“When you register, you’ll get a number,” said Lippincott. “If you find a wine you’d like to buy by the case, give that number to the winery representative, and keep the receipt.” Volunteers will drive purchases by the case to the Overleaf, where they can be picked up throughout the day. (SOURCE)

Dozing Driver Crashes into SUV and Local Business in Lincoln City

On Wednesday, April 17th, 2024, at around 6:50 AM, multiple Lincoln City Police Officers responded to the report of a single vehicle crash into a building located at 3026 NE Highway 101, later learning another vehicle had also been struck. Officers arrived and assisted North Lincoln Fire Department with securing the scene and initial medical evaluation of involved drivers. 

Officers investigated and learned that Marvin Noe Tojin Lopez, a 24-year-old male from Newport Oregon, had fallen asleep at the wheel, while driving home from working on a residential remodeling job all night. Tojin Lopez had been driving his Honda Accord southbound and initially struck a northbound Honda Pilot with such force, the Accord’s front driver’s side wheel was entirely removed from the vehicle. Following the initial impact, the Accord skid into the building. Tojin Lopez was transported to the hospital for further medical care. The driver of the Pilot reported no injuries on scene. Subsequently Tojin Lopez was issued citations for Driving without a License, Driving without Insurance, Careless Driving, and Failing to Wear a Seatbelt.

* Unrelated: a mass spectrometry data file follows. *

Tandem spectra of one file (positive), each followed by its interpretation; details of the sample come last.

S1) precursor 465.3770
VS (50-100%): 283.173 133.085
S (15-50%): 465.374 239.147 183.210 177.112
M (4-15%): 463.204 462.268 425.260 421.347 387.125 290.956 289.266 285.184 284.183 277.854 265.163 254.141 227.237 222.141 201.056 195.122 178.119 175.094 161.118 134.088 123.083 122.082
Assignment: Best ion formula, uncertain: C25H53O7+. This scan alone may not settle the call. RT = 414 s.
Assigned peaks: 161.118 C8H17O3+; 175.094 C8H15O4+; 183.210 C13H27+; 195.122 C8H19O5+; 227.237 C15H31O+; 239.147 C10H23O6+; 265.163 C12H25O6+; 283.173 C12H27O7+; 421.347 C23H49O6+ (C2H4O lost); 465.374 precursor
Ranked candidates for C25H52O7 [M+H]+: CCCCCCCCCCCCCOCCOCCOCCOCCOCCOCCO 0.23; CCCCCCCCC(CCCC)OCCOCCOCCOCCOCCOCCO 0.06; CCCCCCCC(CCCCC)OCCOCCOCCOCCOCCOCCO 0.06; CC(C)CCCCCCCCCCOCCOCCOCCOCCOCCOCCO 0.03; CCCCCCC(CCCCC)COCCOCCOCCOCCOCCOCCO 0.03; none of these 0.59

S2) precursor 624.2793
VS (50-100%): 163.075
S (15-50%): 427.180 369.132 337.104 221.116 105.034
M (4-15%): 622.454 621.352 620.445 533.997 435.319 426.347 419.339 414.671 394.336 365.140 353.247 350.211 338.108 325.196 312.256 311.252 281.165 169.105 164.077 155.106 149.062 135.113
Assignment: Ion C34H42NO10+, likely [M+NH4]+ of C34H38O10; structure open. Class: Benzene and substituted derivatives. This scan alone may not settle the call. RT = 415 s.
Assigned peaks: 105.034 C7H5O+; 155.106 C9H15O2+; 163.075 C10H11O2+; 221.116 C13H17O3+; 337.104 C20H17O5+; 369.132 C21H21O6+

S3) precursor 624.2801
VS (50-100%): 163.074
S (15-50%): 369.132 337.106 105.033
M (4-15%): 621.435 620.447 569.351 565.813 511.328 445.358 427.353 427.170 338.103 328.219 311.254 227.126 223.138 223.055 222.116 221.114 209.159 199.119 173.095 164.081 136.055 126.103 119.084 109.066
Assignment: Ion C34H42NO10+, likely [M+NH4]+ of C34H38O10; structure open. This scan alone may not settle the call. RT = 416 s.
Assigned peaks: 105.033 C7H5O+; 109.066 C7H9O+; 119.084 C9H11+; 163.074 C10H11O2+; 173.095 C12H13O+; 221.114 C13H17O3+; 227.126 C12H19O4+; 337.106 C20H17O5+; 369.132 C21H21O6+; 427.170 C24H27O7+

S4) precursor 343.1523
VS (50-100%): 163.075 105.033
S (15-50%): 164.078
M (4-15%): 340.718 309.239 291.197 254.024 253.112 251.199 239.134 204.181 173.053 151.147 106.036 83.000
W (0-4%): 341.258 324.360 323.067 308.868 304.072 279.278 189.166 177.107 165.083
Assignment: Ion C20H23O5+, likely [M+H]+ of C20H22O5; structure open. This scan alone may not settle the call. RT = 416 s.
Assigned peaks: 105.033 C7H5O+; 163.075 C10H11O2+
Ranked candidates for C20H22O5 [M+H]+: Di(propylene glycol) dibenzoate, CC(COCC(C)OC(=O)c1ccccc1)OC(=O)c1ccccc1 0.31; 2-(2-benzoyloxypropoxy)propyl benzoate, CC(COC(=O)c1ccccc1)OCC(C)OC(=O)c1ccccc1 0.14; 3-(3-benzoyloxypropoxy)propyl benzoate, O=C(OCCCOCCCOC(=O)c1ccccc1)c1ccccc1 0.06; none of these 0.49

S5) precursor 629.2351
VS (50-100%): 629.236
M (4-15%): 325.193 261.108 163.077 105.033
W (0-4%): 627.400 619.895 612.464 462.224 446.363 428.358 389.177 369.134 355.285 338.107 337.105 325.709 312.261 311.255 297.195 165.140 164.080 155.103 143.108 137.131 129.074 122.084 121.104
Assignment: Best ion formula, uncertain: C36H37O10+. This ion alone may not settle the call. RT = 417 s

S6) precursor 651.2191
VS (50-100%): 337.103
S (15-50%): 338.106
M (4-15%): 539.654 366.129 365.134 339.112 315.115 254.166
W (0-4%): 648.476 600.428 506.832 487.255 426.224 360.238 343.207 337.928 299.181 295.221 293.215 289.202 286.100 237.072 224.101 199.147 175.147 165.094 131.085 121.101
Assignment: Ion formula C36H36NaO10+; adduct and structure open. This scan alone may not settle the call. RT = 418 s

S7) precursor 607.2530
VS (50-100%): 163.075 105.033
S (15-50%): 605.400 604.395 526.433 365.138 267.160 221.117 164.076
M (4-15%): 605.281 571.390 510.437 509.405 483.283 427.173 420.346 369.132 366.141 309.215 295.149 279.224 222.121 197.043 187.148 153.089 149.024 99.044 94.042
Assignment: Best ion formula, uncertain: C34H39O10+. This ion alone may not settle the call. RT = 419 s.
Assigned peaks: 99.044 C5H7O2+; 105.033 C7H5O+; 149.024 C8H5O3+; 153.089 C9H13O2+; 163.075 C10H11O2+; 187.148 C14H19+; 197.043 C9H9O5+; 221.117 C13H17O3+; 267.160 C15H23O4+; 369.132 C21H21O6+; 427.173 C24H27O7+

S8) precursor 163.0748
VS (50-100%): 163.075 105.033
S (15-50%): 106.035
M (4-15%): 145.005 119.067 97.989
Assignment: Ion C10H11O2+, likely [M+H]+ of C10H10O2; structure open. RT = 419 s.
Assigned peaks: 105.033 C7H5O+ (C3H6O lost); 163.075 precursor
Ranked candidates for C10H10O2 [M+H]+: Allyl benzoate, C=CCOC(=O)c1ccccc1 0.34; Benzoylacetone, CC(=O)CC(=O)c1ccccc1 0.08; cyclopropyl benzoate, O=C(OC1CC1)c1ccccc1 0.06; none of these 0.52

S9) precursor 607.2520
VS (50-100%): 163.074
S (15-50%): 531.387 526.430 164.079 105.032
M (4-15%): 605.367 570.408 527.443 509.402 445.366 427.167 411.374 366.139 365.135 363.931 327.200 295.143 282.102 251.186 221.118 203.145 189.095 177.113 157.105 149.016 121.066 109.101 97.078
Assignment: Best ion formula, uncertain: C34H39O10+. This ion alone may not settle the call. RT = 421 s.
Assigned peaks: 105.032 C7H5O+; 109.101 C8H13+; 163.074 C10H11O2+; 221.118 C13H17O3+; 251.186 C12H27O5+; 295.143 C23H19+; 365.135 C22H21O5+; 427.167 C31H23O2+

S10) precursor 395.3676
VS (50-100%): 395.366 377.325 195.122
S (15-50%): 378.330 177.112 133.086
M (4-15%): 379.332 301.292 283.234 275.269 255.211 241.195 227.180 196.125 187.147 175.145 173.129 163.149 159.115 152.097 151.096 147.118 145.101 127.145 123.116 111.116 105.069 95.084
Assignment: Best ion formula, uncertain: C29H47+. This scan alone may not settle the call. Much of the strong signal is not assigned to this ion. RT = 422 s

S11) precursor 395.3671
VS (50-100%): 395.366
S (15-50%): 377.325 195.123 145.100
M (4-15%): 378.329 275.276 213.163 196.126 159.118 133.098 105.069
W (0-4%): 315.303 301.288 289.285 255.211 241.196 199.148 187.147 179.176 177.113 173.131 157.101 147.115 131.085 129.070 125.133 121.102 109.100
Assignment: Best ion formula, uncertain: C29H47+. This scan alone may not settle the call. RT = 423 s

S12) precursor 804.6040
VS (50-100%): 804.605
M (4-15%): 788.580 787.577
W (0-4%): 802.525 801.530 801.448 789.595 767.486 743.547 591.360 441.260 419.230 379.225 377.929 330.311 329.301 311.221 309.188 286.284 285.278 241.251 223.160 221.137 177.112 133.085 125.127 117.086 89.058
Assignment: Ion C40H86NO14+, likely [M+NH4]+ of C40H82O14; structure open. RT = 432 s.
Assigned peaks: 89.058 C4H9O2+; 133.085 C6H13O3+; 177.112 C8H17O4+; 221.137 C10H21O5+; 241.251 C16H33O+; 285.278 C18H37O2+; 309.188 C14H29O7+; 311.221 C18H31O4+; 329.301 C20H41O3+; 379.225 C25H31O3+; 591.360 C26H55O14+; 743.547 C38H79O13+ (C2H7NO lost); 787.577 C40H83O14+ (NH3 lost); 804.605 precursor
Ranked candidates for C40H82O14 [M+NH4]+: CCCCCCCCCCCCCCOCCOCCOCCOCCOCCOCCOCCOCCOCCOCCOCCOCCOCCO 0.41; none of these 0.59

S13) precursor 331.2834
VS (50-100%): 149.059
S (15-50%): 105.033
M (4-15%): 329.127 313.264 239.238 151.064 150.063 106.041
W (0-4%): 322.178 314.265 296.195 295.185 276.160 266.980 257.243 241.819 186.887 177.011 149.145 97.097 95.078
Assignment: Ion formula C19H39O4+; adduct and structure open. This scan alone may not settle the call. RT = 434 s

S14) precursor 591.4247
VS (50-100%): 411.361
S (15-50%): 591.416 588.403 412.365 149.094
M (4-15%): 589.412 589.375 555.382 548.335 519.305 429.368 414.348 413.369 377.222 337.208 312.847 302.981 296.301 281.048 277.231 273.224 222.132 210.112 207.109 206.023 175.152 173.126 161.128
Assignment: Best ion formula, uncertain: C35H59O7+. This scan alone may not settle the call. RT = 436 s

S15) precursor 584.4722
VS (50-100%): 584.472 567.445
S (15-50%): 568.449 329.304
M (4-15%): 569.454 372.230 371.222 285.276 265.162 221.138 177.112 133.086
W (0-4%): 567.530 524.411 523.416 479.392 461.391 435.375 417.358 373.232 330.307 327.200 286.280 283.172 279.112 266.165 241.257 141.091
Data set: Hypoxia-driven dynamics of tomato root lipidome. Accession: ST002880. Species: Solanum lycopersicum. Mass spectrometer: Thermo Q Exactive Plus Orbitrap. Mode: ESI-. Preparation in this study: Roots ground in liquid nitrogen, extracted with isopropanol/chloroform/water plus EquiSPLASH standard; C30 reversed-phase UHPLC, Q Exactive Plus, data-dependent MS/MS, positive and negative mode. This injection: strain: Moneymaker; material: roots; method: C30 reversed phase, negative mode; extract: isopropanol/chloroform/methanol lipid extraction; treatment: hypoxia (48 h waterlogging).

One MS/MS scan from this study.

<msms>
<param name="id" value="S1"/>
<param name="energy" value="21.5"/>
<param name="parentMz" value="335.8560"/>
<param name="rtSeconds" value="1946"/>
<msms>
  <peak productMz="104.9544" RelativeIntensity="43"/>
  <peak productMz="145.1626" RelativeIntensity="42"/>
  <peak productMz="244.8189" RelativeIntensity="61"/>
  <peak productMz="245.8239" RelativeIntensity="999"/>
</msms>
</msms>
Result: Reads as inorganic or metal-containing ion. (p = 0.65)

According to the National Highway Traffic Safety Administration, Drowsy Driving led to 684 deaths in 2021 and in 2017 accounted for 91,000 of our nation’s vehicle crashes. If you feel fatigued, your driving skills are probable impaired as well. Please pull over, take a short 20-minute nap, and reevalute.

The Lincoln City Police Department would like to thank the North Lincoln Fire Department, Pacific West Ambulance, Menefee and Car Care Towing for their quick responses, allowing officers to get the roadway reopened.

Waldport and Yachats City Councils Considering Sharing Costs of Expanded Lincoln County Sheriff’s Patrols

Waldport and Yachats are considering a proposal to expand Lincoln County Sheriff’s coverage in the two cities by sharing costs and adding a third deputy to patrols.

The idea comes as Waldport faces a 9 percent increase in its contract with the sheriff’s office and Yachats looks for ways to increase the presence of deputies in the community.

The Waldport city council listened to a presentation about the proposal last week by Sheriff Curtis Landers, who is scheduled to appear before the Yachats council on Wednesday to talk about the idea.

The Waldport council said it would like to proceed with the proposal, which has been under discussion between Waldport city manager Dann Cutter and Yachats city manager Bobbi Price. Both councils would have to formally approve any contract, as would the Lincoln County budget committee and commissioners.